Real life's been busy lately, so I haven't had time to drop by the cinema. However I have been very hyped up with Joss Whedon's return to television, so I have been watching the release dates like a hawk for the pilot of Marvel's Agents of S.H.I.E.L.D.

The story follows the events from The Avengers, and sits within the Marvel Cinematic Universe. It was an interesting choice that for the TV follow-up to the highest grossing superhero film, they chose to focus on the 'government agency'. But since it was done by the same guy who gave us Buffy The Vampire Slayer and Firefly, I had great expectations that it was going to work somehow.

I was sad when I realized that this pilot was only 45 minutes. Television pilots tend to be pivotal in helping establish both the longevity, tone and initial fan base of the series, and as such they tend to be epic-fied into something akin to a movie or double episode so that we have enough time to be immersed into their world.

So what did I think of the pilot?

On the plus note, this show looks promising from the pilot. The idea of following how the government agencies goes around doing the background business of keeping tabs on things is not looked at often. We get lots of 'could happen in the real world' crime scene investigation, police drama, mafia stories, law and order, but not much about the actual inner workings of an intelligence organisation dealing with superheroes.

I also liked how the main effort was in keeping the agents human. Every character and personality on the team I liked, with the exception of Grant. I understand he is supposed to be the tough, no-nonsense, mission-oriented muscle in the team, but the pilot did not convince me he can pull it off for an entire series. There is a scene where they went too far in showing he has a 'soft' side.

The biggest positive for me is that they finally have a main Asian cast in this show! It felt awkward for me when I watched Firefly, where all the characters were trained to speak some Mandarin, but there wasn't a single asian character main/recurring cast! Ming Na-Wen (who plays Melinda May) is a very underrated Hollywood actress whose most famous role is perhaps Disney's Mulan. She's in her 50s but at times look 30s, very beautiful, participates in fight scenes, and works with a cast that is all basically same age as her own children! But what truly impressed me is her ability to immerse herself into a role is what really makes her an amazing addition to this show. I look forward to seeing what they do with her character. On a side note, Skye played by Chloe Bennet (who is half-asian) is also very very very hot! I think I have a new television crush.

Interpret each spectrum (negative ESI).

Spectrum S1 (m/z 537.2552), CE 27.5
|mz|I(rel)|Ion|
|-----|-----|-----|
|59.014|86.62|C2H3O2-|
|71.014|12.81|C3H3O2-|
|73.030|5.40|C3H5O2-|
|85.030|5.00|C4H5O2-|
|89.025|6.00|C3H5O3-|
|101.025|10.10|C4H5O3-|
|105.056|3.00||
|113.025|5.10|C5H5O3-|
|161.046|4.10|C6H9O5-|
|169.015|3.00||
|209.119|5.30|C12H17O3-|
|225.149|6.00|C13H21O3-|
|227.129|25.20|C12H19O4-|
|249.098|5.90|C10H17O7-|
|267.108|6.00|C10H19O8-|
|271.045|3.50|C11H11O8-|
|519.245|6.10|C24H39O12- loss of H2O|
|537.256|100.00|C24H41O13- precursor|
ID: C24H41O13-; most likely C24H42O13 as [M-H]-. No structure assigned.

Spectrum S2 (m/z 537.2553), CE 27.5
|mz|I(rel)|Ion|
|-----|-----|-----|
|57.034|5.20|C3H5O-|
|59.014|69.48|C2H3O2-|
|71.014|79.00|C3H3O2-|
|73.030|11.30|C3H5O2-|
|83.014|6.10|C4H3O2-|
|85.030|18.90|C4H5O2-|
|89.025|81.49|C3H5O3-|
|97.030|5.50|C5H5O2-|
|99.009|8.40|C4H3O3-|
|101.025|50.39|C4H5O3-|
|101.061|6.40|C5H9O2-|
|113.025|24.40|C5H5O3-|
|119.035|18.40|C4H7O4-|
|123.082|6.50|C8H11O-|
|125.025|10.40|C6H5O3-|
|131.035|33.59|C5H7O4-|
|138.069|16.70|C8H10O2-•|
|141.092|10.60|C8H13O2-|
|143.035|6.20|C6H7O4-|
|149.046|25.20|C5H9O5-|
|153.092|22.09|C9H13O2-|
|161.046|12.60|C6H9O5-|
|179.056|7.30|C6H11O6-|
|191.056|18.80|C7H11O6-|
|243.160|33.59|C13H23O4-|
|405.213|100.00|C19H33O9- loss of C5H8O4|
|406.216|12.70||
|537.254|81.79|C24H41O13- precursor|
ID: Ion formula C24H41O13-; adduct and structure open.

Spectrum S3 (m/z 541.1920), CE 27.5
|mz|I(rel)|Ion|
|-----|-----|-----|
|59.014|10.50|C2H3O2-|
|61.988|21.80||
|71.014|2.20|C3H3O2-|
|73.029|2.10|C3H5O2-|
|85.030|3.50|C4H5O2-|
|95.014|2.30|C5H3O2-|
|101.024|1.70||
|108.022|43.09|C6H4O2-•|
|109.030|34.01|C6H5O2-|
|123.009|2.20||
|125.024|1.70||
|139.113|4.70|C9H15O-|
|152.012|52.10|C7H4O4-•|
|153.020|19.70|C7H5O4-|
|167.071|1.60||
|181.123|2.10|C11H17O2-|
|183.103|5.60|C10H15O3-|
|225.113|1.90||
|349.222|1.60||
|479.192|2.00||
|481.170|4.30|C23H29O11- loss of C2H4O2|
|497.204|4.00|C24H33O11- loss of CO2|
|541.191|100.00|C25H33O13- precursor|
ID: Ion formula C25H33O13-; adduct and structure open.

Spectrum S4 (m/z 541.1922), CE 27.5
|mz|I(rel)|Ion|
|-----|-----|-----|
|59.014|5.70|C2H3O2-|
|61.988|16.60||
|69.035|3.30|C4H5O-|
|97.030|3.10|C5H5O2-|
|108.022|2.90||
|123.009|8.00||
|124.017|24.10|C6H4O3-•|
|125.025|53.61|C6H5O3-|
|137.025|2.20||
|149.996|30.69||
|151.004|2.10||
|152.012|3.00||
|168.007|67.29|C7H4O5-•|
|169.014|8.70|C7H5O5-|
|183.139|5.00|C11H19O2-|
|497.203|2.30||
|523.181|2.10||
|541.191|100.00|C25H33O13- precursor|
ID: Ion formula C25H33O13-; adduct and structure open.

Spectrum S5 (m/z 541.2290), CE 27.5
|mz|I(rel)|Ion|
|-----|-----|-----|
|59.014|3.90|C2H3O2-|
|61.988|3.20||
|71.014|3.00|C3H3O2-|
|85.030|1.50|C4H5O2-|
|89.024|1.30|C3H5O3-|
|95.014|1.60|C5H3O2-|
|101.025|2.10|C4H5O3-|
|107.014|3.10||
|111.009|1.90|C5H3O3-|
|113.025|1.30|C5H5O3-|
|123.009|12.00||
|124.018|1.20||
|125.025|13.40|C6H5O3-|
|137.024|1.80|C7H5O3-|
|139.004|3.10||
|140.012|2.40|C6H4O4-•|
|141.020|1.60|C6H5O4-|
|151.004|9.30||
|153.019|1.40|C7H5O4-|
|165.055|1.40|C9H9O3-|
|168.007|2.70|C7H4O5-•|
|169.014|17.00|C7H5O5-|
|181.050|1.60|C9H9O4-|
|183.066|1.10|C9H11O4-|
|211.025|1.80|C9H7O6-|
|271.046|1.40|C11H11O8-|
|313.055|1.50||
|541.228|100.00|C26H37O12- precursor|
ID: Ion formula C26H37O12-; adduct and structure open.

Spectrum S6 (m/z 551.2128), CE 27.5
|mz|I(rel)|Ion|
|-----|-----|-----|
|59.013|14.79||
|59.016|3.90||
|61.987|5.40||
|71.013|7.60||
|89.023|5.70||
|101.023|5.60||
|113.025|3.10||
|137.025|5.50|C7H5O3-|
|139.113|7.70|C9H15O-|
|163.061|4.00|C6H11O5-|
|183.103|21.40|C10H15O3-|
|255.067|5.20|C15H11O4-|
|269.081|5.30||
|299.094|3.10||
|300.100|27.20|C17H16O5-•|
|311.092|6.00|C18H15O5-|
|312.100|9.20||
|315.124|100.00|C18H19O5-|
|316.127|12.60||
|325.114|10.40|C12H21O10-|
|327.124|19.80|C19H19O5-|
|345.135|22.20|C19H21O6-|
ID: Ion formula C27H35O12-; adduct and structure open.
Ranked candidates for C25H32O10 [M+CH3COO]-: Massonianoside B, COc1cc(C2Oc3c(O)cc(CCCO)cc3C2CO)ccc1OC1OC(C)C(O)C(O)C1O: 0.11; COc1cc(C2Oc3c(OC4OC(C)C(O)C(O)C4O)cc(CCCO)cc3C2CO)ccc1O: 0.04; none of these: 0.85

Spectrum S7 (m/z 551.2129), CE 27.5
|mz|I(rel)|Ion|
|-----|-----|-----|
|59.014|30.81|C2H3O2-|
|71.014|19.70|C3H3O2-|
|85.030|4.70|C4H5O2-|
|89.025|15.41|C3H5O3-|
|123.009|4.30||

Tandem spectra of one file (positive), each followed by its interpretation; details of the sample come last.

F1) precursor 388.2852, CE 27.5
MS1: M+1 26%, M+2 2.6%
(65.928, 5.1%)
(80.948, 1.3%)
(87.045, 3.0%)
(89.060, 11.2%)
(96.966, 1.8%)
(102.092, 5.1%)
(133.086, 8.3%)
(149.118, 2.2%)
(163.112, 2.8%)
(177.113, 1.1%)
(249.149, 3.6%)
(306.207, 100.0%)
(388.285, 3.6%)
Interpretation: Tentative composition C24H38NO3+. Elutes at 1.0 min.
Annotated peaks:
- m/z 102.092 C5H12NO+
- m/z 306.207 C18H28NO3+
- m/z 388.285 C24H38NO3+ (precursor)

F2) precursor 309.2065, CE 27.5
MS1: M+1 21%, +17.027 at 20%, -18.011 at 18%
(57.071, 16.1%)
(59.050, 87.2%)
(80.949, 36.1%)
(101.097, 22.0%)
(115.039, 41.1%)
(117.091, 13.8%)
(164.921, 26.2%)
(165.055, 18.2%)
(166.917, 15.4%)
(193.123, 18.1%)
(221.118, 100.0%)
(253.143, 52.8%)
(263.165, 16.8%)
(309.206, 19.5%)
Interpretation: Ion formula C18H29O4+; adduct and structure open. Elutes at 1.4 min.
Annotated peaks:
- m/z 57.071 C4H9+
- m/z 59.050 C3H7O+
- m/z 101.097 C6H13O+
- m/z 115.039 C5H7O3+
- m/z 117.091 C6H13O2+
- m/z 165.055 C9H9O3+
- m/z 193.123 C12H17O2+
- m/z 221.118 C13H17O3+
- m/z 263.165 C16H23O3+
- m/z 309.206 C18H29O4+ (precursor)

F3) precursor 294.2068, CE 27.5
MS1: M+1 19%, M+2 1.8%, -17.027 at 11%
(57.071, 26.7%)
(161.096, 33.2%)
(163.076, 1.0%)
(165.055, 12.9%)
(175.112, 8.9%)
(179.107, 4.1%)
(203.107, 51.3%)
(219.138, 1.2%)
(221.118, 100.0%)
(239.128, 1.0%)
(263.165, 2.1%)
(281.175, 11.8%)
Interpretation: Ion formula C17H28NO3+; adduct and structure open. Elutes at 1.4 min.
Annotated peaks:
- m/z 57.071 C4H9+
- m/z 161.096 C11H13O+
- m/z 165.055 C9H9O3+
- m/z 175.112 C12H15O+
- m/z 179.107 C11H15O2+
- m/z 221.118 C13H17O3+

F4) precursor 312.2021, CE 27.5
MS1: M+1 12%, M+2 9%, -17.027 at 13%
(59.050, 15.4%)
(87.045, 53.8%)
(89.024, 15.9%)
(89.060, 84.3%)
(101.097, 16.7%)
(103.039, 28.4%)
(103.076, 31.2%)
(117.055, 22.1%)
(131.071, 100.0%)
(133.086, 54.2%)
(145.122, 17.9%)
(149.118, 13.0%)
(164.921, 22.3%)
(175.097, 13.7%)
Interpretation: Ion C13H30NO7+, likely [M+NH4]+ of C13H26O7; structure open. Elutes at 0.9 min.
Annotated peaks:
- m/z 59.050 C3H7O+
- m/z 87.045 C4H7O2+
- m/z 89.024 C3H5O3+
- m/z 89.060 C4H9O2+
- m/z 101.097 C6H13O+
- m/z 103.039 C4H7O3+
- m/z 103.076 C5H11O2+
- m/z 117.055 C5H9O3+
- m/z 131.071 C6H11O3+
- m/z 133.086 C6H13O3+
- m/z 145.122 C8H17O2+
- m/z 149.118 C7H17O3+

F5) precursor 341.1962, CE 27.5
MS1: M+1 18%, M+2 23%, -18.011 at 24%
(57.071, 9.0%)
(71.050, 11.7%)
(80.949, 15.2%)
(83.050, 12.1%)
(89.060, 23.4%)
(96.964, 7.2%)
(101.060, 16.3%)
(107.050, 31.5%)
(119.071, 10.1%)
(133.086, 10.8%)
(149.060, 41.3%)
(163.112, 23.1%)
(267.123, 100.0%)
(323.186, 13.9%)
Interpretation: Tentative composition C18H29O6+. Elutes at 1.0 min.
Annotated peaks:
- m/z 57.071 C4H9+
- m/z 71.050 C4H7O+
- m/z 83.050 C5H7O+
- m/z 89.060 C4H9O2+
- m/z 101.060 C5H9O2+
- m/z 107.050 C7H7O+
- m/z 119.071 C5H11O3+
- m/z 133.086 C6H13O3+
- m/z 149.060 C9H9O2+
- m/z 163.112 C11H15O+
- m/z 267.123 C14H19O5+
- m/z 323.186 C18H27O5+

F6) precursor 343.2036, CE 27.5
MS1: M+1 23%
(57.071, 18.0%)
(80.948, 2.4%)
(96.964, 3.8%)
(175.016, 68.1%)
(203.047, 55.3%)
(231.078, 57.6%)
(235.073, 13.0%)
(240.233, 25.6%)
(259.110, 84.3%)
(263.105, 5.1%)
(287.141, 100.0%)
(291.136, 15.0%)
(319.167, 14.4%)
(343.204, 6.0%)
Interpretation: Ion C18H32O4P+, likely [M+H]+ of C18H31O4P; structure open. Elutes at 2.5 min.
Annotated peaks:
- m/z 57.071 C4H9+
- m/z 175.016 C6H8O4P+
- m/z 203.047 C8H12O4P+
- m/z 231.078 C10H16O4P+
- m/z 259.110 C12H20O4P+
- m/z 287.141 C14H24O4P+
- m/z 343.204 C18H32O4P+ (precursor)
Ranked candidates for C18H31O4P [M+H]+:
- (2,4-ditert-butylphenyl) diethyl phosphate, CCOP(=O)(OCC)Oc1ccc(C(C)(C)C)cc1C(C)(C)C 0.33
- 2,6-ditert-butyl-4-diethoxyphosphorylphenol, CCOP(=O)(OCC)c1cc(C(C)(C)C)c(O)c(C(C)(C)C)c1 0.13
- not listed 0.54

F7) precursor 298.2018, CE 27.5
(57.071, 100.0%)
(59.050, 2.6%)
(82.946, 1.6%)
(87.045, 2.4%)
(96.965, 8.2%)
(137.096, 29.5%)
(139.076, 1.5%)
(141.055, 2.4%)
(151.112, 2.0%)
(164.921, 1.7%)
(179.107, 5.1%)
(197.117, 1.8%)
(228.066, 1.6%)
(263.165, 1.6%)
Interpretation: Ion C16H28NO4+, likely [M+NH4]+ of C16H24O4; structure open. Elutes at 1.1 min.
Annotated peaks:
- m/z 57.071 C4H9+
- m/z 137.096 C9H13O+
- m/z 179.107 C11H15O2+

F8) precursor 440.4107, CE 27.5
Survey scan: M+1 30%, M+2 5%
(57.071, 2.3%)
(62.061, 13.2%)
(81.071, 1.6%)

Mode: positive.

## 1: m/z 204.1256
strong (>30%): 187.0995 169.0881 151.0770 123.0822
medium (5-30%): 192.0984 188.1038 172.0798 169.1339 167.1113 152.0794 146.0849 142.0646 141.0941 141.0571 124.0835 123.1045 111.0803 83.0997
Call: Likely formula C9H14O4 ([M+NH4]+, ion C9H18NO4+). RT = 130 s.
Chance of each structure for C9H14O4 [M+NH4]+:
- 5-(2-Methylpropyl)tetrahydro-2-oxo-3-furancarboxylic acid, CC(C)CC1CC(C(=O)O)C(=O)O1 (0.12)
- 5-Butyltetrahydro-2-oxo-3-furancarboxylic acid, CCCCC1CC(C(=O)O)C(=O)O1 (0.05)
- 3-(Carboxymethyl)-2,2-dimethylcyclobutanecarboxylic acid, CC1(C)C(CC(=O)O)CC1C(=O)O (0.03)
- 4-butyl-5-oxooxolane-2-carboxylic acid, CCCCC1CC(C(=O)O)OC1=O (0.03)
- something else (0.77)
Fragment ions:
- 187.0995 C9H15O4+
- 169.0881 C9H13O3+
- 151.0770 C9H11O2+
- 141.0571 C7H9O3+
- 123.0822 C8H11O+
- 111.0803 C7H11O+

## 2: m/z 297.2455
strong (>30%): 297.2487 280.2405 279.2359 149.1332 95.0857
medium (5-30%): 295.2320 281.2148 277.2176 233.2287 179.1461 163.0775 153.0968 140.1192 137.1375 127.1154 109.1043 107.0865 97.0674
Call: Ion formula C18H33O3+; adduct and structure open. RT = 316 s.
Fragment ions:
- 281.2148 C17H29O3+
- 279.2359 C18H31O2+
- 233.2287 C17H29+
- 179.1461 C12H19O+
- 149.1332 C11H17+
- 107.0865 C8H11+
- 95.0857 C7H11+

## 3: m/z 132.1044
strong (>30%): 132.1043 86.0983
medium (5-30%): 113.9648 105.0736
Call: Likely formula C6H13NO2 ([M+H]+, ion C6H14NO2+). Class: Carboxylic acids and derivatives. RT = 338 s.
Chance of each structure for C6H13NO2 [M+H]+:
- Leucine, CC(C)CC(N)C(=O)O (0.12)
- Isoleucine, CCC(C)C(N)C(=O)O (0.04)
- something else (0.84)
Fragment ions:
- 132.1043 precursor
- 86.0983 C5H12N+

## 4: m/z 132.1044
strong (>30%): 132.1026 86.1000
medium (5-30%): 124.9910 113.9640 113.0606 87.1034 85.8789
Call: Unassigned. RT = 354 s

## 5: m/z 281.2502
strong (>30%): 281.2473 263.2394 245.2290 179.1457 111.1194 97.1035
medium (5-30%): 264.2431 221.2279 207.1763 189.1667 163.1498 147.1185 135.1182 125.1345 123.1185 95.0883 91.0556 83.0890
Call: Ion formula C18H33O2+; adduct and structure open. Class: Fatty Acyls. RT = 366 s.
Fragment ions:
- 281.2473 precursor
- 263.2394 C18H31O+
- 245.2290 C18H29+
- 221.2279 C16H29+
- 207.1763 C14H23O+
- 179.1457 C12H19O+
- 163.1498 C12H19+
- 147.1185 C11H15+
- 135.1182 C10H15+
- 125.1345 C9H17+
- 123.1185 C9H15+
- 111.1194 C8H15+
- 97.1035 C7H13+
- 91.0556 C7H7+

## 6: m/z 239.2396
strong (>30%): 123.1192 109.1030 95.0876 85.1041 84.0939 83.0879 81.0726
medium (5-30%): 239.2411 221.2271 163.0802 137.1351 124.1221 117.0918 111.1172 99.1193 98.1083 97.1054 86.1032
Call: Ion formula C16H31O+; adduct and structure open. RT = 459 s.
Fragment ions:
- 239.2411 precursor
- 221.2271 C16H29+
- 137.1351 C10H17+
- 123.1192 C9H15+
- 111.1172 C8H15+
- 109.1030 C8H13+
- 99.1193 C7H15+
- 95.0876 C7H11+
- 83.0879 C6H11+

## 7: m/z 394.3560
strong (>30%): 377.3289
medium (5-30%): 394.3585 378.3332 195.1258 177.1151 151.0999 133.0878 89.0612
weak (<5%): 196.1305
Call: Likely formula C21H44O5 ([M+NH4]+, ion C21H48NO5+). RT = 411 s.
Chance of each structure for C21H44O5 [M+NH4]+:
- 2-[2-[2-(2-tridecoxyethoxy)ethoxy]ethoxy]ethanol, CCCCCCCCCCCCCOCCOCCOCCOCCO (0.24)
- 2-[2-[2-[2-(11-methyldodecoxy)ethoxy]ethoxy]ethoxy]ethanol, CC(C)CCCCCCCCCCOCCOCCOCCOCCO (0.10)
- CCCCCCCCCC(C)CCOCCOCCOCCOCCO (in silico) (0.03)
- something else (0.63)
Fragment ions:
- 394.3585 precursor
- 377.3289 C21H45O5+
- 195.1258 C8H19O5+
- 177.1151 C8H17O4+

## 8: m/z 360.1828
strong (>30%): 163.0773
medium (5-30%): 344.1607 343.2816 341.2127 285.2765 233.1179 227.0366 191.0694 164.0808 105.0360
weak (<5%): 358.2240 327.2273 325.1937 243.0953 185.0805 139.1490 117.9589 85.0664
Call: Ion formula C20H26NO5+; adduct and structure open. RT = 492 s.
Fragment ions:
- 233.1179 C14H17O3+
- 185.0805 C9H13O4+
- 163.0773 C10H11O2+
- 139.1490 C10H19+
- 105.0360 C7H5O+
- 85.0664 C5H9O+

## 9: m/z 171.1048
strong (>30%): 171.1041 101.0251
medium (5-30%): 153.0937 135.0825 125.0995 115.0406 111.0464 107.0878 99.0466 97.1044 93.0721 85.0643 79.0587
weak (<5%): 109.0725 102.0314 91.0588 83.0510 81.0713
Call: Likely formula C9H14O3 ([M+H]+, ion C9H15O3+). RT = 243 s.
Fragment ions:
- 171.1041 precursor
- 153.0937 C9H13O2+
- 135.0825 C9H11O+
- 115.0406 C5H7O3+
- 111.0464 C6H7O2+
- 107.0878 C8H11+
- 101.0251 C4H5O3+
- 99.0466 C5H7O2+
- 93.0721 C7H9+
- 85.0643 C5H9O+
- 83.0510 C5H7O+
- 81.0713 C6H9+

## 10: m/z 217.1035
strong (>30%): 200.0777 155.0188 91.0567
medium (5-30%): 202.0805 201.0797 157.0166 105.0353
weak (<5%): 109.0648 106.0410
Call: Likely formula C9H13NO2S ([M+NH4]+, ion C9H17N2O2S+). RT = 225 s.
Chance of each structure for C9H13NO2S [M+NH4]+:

On the less positive side of things, things do feel rushed and at times "been there, done-that". They were trying to introduce 7 characters and 2 organisation within 45 minutes but it feels like they've been around since the beginning of time. While making something so overdone an original looking work is not easy, I still think they could have done much better than they did. It feels like the filmmakers just went with the first plot they came up with because they were too busy to spend time writing a juicier script. While a couple of twists in the middle of the pilot episode did make way for some interesting interactions, the casual viewer would probably have missed them.

There is another element of the film that was done poorly: the foreshadowing. One of the biggest things that makes us the viewer keep following a TV show is the element of mystery, the unpredictability of how the narrative unfolds. From the very first scene of seeing Agent Coulsen we are given massive clues of the events that explains how he was apparently dead in The Avengers, but then is alive and kicking to lead this special ops team. I thought that was a trump card they threw away too quickly.

In fact (spoilers ahead), I want to predict major reveals are for each main character right now (I hope I'm wrong):

There is one thing I hope they might be clever enough to use within their own cinematic universe as the direction of the story.

At the end of Iron Man 3, we know the leader of Advanced Ideas Mechanics, Killian, and his thinktank member Maya Hansen, who created the Extremis virus, died. However a think tank is not just two people, so there are others in their team that are unaccounted for in that film. It is safe to say that while the film ended triumphantly with Tony Stark thwarting their plans to kill the president thus planting their political puppet, those who have not yet been identified to be connected to Killian, AIM, may have formed or be associated with this Rising Tide mentioned in the pilot.

But overall, I am satisfied with this pilot. It looks promising. The characters have the potential to be quite fun, the premise leads way to many possible scenarios, so I look forward to next week's episode. Hope that now the mandatory 'assembling the team' bit is done, we get some more juicy material and interactions :)

7.0 / 10.0

Nitpicks just for the sake of it (spoilers):